The Cycle of Abuse in a Relationship Affected by Domestic Violence
Relationships that are affected by domestic or intimate partner abuse all have a common factor – the cycle of abuse. The cycle of abuse is a pattern of behavior that an abuser and his or her victim go through between incidents of abuse. Although domestic violence deals with emotional, financial and physical abuse, the cycle of abuse primarily deals with physical abuse. There are generally three distinct phases of the cycle, and include the tension-building phase, the violent episode, and then apologetic, loving behavior, commonly referred to as the honeymoon phase.
The tension-building phase in the cycle of violence is where emotional abuse, and sometimes even physical abuse, usually begins. This is the phase where tension builds between the abuser and his or her partner or family members who in turn experience high levels of anxiety, fear and anticipation of what will happen next. Although this phase is inevitable, it may begin due to stresses about finances, the couple’s children, trust issues or any other problem that the family might be facing. Many victims of abuse try to calm their partners or other family members down during this phase by claiming responsibility for behavior that isn’t their fault or by shifting attention away from the problem. Once the tension rises to its highest level, the violent episode takes place.
The battering incident, also referred to as the acute battering incident, takes place when the tension-building phase escalates and the abuser then attacks his or her partner or other family member. The episode is unpredictable and may be set off by anything. Once started, only the person inflicting the abuse can stop it. Although one might think that this phase would be incited by an act of the victim, such is rarely the case, as he or she usually has little to do with it. This phase is usually brought on by an external problem or internally within the abuser. There are times, however, when a victim might provoke his or her intimate partner or other family member into this phase, wanting to get it over with, knowing that the honeymoon phase is next. It is during this phase that victims are seriously injured and even killed.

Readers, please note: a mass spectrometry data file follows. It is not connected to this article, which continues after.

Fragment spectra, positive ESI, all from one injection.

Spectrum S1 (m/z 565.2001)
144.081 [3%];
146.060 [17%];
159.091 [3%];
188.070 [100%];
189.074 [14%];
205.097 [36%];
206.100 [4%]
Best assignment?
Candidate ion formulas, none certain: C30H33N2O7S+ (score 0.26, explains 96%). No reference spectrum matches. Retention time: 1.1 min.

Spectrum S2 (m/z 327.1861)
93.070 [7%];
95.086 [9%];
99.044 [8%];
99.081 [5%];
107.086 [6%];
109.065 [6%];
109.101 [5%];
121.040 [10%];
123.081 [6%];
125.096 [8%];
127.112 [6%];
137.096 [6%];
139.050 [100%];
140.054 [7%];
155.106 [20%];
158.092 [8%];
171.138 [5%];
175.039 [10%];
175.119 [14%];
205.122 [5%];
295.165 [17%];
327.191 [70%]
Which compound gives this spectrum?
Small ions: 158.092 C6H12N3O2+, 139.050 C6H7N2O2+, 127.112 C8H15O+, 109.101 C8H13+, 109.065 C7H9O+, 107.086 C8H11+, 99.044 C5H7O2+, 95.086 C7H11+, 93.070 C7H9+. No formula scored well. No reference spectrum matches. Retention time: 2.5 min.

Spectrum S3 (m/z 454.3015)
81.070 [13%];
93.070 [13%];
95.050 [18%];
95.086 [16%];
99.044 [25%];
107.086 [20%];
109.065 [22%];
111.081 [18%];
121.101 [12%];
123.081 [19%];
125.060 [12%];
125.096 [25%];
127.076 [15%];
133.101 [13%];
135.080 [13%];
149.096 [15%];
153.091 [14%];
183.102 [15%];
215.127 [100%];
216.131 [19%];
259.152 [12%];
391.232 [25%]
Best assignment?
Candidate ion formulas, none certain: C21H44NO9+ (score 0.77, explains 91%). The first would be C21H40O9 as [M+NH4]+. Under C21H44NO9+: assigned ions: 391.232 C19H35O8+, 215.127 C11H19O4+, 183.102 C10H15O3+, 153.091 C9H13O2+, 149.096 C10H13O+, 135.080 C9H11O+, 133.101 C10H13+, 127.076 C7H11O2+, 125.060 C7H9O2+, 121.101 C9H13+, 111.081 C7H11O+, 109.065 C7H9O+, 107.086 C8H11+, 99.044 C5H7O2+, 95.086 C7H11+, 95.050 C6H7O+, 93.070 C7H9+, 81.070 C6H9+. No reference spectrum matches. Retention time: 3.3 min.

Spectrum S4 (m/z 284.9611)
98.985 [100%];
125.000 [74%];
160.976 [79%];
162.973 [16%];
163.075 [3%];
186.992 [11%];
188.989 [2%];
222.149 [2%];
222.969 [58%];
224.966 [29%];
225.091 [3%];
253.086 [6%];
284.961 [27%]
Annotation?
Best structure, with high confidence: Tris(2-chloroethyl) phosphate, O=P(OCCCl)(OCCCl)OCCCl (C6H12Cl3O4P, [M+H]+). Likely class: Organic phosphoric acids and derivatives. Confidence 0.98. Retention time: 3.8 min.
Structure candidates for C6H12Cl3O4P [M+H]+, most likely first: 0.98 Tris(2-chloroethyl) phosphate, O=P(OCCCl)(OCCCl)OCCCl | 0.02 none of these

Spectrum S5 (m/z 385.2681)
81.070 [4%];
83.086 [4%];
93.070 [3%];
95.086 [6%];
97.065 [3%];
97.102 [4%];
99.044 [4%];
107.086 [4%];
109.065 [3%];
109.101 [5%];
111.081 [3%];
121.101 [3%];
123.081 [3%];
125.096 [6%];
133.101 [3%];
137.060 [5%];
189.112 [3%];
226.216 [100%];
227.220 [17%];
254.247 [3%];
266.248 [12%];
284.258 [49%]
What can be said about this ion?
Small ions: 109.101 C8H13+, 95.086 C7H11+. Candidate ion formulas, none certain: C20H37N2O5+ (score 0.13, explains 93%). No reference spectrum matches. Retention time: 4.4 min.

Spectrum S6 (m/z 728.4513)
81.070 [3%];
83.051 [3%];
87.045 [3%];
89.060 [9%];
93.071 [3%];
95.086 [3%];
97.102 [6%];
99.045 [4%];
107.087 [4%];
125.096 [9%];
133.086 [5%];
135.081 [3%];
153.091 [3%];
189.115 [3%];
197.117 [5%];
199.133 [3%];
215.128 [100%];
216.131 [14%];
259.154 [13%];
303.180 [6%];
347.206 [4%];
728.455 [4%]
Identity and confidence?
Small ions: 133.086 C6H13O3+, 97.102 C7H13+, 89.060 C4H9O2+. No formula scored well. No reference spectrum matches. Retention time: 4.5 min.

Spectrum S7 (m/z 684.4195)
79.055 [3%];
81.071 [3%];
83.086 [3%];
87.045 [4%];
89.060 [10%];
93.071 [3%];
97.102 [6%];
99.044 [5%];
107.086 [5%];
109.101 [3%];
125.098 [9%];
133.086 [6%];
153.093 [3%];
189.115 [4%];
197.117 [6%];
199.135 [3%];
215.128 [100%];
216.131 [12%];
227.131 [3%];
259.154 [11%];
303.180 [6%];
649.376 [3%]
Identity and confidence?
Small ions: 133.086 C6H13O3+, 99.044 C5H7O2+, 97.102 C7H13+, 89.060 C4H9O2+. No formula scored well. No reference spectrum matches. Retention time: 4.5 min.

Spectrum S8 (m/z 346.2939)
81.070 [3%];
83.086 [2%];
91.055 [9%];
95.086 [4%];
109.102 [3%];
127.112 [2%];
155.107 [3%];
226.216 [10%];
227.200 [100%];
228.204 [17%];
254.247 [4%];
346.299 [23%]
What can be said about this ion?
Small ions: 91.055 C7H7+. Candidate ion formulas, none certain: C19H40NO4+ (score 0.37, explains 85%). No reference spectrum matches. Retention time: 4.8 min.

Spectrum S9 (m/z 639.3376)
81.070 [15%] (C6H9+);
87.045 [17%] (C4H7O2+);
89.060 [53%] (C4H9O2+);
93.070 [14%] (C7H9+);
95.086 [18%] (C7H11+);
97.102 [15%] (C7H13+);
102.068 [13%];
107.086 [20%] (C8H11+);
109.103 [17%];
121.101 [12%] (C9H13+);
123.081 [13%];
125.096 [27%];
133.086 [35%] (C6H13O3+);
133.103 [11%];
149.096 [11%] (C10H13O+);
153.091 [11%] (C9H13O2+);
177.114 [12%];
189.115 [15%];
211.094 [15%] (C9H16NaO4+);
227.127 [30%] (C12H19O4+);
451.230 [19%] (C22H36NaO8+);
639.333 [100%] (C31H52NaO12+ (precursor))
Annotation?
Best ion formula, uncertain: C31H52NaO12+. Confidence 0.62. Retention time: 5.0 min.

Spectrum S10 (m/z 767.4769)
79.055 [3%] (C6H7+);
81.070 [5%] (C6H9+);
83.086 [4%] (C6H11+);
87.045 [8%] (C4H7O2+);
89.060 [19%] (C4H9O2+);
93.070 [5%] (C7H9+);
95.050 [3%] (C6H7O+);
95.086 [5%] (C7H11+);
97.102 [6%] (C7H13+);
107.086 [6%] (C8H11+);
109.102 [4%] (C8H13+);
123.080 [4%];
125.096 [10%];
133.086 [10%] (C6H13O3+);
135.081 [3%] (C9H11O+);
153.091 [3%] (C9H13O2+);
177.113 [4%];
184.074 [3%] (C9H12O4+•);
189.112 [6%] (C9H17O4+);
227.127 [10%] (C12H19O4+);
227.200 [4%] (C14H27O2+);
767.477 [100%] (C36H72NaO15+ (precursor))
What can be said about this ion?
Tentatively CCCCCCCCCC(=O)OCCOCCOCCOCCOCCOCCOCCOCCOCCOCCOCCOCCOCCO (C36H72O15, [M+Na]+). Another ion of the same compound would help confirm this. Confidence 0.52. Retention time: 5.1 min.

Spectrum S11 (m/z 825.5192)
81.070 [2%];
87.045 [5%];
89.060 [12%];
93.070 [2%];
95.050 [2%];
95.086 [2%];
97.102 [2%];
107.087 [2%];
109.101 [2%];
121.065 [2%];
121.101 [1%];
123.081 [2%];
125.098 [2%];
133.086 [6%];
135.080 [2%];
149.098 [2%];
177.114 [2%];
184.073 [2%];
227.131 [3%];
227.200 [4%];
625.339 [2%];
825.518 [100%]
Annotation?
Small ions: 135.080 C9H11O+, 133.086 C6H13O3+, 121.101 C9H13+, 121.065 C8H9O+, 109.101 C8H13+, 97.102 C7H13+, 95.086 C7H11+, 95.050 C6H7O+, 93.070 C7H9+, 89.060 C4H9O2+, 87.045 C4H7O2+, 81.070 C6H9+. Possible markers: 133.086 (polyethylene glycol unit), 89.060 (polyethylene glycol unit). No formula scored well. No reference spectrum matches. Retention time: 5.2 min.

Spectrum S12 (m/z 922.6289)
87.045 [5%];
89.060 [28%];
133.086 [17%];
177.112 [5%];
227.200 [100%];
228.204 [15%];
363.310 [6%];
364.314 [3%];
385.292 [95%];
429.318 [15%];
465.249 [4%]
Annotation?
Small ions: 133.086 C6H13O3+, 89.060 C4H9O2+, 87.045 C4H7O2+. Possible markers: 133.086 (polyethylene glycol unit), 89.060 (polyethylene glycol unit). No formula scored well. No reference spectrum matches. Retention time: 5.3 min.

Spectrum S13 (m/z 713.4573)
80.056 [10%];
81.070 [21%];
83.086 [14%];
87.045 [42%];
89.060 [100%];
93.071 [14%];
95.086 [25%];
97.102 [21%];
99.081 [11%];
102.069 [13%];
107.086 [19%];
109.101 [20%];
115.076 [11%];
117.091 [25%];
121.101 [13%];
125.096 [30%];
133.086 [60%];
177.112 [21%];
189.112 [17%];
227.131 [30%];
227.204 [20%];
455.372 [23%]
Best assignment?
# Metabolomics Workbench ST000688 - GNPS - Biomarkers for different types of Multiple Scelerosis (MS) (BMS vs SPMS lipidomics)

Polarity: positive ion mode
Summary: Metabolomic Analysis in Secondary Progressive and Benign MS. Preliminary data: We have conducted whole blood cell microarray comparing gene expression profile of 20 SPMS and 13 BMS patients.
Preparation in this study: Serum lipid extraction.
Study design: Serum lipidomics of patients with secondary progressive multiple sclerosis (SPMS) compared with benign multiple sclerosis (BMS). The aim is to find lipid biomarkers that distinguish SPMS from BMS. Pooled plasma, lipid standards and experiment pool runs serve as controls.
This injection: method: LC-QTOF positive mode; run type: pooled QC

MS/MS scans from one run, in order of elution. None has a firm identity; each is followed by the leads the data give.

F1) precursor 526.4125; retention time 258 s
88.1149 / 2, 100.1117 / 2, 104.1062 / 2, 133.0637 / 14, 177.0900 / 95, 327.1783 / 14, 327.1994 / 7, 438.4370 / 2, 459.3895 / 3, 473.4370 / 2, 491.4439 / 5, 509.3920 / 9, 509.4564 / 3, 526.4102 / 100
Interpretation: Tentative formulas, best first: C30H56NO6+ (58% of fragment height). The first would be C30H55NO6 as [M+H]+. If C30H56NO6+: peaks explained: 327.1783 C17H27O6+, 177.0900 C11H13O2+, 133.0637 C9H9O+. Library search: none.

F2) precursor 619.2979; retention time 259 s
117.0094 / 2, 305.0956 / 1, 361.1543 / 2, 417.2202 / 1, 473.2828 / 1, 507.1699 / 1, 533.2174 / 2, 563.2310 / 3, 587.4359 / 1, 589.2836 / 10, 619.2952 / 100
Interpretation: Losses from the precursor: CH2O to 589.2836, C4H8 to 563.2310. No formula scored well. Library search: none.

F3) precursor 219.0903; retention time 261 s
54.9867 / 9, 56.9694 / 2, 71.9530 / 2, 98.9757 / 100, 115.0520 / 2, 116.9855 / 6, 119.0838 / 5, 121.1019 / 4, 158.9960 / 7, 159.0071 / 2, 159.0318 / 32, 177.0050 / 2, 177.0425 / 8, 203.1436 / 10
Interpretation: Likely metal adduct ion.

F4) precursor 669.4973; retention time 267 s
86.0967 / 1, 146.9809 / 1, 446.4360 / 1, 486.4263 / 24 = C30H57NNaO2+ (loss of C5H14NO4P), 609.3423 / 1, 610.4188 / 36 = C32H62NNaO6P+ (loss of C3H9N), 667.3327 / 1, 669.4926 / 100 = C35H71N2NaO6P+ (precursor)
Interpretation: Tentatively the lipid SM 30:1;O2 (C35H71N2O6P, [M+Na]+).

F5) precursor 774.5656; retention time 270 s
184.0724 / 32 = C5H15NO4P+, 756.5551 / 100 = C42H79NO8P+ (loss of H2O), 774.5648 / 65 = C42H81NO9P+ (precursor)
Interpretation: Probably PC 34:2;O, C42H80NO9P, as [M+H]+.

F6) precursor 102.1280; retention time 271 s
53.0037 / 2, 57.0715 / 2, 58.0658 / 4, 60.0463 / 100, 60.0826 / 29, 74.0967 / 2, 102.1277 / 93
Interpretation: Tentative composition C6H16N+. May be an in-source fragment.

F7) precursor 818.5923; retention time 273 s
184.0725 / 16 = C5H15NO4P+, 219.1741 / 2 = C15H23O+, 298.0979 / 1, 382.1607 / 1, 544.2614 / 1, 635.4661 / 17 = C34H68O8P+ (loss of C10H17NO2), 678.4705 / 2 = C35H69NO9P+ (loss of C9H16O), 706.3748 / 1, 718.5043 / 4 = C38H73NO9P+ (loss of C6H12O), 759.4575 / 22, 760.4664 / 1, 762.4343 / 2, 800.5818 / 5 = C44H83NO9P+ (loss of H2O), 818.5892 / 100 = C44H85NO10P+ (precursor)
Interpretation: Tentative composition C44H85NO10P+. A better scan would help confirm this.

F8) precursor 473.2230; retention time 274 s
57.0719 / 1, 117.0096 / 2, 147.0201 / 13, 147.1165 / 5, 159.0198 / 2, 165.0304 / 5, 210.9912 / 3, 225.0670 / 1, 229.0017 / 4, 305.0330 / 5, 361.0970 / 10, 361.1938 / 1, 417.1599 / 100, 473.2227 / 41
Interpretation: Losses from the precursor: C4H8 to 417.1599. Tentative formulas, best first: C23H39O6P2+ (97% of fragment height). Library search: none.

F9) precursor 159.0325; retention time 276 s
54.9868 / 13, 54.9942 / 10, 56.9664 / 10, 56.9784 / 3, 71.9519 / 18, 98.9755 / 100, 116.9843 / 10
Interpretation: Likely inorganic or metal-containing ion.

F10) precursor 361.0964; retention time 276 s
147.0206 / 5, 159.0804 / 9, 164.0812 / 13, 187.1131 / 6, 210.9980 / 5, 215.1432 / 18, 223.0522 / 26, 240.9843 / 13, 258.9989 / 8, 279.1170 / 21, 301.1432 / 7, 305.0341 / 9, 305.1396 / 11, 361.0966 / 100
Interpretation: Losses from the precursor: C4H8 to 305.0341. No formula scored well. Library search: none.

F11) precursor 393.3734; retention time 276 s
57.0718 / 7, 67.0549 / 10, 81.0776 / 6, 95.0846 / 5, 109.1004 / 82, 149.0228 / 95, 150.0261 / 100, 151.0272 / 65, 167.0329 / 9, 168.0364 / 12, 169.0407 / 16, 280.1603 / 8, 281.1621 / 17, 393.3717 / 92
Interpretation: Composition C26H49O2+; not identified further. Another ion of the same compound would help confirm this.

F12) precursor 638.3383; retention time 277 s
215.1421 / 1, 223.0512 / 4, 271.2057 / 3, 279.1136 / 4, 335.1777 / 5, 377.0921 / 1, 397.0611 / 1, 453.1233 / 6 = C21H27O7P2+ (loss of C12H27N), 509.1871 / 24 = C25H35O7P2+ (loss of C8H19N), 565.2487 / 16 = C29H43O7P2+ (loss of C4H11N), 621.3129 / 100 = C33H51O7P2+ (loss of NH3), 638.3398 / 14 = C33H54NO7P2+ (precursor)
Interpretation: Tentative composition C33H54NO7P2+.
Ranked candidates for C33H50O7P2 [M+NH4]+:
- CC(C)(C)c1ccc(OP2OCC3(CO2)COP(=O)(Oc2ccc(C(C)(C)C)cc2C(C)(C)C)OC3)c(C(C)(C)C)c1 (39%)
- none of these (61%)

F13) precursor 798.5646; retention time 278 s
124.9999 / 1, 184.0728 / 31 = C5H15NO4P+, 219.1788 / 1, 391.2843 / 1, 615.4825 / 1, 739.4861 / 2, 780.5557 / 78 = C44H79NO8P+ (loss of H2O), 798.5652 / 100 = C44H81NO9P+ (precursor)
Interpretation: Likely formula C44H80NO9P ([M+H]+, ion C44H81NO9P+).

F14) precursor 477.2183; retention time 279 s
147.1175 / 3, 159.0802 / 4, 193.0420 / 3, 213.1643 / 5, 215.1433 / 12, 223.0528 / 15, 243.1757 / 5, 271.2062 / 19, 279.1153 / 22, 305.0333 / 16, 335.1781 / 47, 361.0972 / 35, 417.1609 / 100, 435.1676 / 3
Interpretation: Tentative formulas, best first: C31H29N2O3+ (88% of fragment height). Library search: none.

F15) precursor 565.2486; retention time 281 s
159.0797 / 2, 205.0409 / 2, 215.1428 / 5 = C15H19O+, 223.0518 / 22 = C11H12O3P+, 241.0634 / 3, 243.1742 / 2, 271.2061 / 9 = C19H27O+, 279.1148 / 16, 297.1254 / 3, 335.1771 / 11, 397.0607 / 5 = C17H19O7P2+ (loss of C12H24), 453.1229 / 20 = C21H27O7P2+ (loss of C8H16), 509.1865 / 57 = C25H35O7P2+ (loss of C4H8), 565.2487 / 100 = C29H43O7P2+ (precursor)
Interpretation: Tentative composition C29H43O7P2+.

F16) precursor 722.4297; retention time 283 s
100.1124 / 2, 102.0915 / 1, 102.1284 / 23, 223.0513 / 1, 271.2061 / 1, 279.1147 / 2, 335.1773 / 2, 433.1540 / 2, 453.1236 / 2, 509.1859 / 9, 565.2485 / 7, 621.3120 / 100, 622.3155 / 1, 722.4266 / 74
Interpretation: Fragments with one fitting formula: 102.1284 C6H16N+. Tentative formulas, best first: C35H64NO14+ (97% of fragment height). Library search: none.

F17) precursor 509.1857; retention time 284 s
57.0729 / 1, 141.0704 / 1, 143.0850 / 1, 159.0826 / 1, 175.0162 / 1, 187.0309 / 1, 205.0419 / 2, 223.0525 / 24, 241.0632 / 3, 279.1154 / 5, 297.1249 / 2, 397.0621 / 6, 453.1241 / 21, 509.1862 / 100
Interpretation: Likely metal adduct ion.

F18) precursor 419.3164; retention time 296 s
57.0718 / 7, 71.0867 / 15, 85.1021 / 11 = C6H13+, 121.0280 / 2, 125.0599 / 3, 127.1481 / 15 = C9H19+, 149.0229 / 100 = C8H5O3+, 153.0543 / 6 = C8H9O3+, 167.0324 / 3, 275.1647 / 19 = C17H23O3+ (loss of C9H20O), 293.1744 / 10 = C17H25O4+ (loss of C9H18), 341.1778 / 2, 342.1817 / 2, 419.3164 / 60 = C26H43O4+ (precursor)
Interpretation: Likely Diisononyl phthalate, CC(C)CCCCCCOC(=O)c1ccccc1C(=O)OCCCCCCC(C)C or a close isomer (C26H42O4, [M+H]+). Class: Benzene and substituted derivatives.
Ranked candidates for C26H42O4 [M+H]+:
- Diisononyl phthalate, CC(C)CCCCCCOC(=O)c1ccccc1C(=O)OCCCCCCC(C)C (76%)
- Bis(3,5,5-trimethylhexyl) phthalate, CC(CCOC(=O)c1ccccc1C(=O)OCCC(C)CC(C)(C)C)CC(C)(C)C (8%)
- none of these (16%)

The final phase of the cycle of abuse is commonly referred to as the honeymoon phase. This is where all tension has left the relationship and the bonds between the couple or family are strengthened. During this phase, the abusive partner or family member acts loving, may shower his or her victim with gifts and affection and promises to never hurt him or her again. Both the abuser and the victim want to believe the abuse is truly over and it is because of the grief and devotion that the batterer shows his or her victim during this phase that prevents many victims of domestic and intimate partner violence from leaving their abusive relationships.
A victim who has experienced these cycles of abuse at least twice may be diagnosed with a recognized psychological condition known as battered person’s syndrome. This syndrome can be used as a defense to a crime committed by a battered person or may be used against a defendant in a domestic violence trial if or refuses to cooperate with the prosecution.
Leaving an abusive relationship may be the only way to end this cycle of violence. California has an abundance of resources that are designed to help victims of domestic abuse leave their abusers and find ways to lead their lives free from fear and violence. The National Domestic Violence Hotline, found online at www.ndvh.org or by phone at 1-800-799-SAFE, is a great place to learn more about the signs and symptoms of domestic violence or to seek referrals for classes, counseling or other programs. Speaking with the compassionate lawyers at The Kavinoky Law Firm may also be helpful to learn about a D.V. victim’s legal rights and remedies. Contact an attorney today for a free consultation to discuss any Domestic Violence-related matter.